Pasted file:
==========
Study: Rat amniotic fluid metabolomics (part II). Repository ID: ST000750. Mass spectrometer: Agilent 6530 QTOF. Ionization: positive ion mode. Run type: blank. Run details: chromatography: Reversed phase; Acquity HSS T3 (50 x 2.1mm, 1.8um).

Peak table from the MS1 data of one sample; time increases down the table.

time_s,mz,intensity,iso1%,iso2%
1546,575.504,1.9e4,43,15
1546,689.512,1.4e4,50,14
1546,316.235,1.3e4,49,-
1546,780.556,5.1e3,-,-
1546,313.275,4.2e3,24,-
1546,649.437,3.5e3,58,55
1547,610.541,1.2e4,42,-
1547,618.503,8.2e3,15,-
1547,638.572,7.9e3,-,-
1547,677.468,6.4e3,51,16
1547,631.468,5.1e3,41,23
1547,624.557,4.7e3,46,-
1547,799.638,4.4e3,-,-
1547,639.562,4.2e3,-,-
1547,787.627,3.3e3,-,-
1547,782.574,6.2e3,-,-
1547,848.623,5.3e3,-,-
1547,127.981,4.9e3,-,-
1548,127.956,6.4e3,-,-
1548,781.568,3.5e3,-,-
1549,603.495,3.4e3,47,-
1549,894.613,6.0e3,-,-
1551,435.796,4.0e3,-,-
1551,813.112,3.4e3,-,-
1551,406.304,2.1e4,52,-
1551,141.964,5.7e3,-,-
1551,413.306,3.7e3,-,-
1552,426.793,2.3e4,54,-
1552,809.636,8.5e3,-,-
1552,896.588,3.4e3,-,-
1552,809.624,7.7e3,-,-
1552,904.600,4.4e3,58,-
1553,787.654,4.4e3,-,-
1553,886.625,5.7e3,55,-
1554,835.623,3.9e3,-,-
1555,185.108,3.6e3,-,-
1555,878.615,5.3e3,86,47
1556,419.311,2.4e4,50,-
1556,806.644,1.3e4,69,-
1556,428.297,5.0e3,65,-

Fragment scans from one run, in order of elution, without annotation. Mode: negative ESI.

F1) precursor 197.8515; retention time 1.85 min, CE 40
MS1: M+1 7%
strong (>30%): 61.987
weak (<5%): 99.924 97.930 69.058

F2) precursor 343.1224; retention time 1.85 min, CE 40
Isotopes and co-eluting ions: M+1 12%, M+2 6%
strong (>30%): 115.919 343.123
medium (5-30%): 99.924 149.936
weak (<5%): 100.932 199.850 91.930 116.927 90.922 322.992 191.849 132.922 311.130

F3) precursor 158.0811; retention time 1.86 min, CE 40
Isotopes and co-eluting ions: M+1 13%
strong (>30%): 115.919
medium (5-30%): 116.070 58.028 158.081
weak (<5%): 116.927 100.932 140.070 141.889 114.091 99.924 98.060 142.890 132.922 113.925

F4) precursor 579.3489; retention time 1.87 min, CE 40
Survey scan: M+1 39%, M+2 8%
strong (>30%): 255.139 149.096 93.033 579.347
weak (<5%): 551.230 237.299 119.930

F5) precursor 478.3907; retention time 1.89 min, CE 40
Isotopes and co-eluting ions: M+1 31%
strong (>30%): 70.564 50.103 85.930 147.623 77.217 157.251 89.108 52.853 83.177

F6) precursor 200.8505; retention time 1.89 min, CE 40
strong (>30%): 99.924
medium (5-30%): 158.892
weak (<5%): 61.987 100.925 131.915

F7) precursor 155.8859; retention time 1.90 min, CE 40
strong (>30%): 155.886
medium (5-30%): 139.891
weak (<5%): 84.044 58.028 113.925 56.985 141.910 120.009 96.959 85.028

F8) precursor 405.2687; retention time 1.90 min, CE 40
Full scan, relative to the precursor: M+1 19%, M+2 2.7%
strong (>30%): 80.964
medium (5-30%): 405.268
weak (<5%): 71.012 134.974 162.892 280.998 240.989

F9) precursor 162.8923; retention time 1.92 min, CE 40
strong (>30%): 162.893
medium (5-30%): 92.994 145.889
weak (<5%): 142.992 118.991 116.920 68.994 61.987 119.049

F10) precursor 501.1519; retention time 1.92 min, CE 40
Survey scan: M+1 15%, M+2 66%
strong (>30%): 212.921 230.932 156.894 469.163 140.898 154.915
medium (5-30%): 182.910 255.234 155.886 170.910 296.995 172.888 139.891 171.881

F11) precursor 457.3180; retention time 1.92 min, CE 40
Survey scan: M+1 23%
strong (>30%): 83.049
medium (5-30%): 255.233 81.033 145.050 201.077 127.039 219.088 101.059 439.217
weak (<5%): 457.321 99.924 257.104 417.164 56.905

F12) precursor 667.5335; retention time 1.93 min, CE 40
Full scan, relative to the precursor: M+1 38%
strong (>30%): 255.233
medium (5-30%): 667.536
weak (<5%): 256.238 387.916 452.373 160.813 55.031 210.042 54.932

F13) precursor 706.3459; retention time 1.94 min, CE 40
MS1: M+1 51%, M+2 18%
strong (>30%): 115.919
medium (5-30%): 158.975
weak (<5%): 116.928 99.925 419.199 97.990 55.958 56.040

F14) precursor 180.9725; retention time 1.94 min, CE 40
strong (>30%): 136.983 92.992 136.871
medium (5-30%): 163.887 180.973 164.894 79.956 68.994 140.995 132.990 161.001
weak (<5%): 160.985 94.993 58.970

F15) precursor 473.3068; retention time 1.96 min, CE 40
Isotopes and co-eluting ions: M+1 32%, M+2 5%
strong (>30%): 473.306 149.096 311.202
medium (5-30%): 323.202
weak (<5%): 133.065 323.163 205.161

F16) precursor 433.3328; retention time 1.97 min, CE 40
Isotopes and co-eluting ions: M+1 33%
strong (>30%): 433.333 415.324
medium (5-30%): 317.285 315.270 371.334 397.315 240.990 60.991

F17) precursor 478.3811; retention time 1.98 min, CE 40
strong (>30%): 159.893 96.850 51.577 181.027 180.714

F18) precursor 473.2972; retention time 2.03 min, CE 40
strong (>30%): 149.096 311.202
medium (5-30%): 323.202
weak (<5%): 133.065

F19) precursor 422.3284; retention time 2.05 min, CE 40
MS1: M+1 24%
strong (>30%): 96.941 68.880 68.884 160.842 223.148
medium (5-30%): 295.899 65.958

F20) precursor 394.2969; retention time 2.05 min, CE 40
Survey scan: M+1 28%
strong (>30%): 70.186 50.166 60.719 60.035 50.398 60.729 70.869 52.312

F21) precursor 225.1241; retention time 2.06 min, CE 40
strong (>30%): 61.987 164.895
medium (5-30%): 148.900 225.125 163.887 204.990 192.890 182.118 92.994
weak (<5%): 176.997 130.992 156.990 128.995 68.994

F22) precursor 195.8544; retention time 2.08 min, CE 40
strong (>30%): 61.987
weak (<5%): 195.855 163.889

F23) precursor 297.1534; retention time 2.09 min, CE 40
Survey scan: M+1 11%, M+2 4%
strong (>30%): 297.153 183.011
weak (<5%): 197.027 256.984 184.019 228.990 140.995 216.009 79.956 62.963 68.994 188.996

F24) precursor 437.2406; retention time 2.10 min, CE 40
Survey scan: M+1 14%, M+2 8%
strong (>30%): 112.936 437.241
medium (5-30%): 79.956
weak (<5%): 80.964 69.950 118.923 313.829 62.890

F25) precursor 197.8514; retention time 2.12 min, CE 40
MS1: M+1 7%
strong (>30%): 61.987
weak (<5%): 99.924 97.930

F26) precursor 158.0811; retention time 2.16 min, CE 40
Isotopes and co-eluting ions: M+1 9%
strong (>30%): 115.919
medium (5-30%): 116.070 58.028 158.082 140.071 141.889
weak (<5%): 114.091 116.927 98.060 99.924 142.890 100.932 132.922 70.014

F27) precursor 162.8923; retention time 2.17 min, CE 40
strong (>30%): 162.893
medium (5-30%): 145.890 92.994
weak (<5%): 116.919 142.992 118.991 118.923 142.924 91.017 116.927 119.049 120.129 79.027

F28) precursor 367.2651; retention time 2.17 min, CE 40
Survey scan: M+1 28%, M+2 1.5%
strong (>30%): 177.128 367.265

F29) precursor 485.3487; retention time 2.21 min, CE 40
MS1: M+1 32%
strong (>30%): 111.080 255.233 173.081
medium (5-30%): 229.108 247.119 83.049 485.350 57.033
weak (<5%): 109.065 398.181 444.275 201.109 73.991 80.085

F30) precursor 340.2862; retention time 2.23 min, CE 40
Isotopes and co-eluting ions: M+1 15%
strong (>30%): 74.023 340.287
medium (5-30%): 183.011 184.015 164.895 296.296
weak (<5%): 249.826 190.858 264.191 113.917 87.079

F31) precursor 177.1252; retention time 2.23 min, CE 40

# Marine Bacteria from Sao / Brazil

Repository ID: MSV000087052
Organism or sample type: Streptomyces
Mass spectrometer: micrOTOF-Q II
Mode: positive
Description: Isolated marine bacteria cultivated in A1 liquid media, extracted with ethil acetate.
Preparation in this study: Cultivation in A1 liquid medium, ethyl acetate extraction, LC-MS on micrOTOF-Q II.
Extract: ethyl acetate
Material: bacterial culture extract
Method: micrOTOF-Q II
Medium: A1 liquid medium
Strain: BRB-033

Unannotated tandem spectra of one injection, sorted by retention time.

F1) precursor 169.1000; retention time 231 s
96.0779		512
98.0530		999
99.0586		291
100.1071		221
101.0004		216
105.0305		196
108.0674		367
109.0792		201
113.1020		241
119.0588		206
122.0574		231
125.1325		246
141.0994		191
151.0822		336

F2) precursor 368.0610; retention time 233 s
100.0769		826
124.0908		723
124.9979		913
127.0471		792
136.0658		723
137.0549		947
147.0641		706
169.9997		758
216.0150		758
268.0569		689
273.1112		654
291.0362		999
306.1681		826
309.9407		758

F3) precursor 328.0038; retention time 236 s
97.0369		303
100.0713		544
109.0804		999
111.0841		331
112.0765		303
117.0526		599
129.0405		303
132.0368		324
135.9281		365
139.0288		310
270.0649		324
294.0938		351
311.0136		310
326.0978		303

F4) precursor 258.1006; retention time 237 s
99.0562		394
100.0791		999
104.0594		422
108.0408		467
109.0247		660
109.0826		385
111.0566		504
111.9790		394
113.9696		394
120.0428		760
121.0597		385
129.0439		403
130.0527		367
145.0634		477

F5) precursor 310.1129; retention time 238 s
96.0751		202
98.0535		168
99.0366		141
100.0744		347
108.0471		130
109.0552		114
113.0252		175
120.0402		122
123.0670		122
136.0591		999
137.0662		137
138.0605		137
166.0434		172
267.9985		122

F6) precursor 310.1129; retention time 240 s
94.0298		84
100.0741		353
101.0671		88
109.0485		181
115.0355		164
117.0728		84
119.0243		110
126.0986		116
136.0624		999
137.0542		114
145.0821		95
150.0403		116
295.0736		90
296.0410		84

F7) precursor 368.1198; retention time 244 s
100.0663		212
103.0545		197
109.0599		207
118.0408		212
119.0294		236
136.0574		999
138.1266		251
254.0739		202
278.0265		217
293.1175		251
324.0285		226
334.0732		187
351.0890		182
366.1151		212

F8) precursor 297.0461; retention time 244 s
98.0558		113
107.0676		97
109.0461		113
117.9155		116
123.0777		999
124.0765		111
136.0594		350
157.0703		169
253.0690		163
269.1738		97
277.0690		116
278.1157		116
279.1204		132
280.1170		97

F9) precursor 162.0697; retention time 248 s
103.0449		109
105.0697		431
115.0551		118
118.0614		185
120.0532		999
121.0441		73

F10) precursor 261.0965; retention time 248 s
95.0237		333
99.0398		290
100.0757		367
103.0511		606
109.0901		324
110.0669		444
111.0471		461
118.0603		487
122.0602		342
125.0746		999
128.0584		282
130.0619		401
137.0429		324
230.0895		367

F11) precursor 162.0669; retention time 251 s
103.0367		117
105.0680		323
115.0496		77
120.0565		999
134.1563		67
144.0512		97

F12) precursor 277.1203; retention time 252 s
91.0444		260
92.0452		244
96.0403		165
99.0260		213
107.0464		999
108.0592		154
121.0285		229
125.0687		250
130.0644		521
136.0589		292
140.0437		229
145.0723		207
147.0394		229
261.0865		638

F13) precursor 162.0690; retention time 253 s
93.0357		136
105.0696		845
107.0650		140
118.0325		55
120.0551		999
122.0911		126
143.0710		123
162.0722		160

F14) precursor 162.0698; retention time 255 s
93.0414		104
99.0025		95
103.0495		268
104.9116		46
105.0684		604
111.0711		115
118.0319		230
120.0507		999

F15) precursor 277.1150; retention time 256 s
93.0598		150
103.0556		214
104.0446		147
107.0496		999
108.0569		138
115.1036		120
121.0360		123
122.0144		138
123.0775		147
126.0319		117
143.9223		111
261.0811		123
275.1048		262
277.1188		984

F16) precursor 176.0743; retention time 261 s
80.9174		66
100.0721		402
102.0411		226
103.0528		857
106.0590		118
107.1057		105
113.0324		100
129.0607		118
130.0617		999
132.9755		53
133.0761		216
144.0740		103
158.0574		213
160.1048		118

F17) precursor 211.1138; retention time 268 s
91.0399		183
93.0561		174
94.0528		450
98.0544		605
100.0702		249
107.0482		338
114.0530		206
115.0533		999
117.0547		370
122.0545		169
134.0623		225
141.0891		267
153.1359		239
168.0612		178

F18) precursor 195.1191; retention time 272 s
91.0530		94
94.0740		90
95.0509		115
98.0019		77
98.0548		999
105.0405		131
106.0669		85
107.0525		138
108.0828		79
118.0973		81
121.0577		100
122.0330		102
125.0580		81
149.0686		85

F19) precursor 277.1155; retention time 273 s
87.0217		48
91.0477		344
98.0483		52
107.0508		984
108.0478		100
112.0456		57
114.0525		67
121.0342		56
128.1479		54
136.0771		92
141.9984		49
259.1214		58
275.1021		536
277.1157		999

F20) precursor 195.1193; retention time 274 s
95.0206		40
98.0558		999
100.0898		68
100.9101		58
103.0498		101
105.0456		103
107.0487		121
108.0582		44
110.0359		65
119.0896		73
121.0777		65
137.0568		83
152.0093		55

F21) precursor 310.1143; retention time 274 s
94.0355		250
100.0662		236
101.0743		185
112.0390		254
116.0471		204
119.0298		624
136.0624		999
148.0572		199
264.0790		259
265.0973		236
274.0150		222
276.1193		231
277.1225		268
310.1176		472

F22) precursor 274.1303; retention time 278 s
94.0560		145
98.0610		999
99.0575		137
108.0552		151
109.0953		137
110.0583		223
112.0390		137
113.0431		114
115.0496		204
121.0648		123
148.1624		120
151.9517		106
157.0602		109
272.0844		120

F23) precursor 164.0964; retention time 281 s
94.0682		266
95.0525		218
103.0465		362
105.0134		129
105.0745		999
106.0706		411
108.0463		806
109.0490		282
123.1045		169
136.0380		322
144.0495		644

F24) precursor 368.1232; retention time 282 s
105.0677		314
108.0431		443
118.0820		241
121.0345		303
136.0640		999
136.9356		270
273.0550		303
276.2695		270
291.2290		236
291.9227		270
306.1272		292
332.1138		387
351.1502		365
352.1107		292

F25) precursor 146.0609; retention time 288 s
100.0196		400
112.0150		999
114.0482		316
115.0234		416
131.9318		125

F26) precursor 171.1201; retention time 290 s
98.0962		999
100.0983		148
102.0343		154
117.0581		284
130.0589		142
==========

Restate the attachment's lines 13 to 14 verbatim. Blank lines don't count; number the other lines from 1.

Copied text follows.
1547,677.468,6.4e3,51,16
1547,631.468,5.1e3,41,23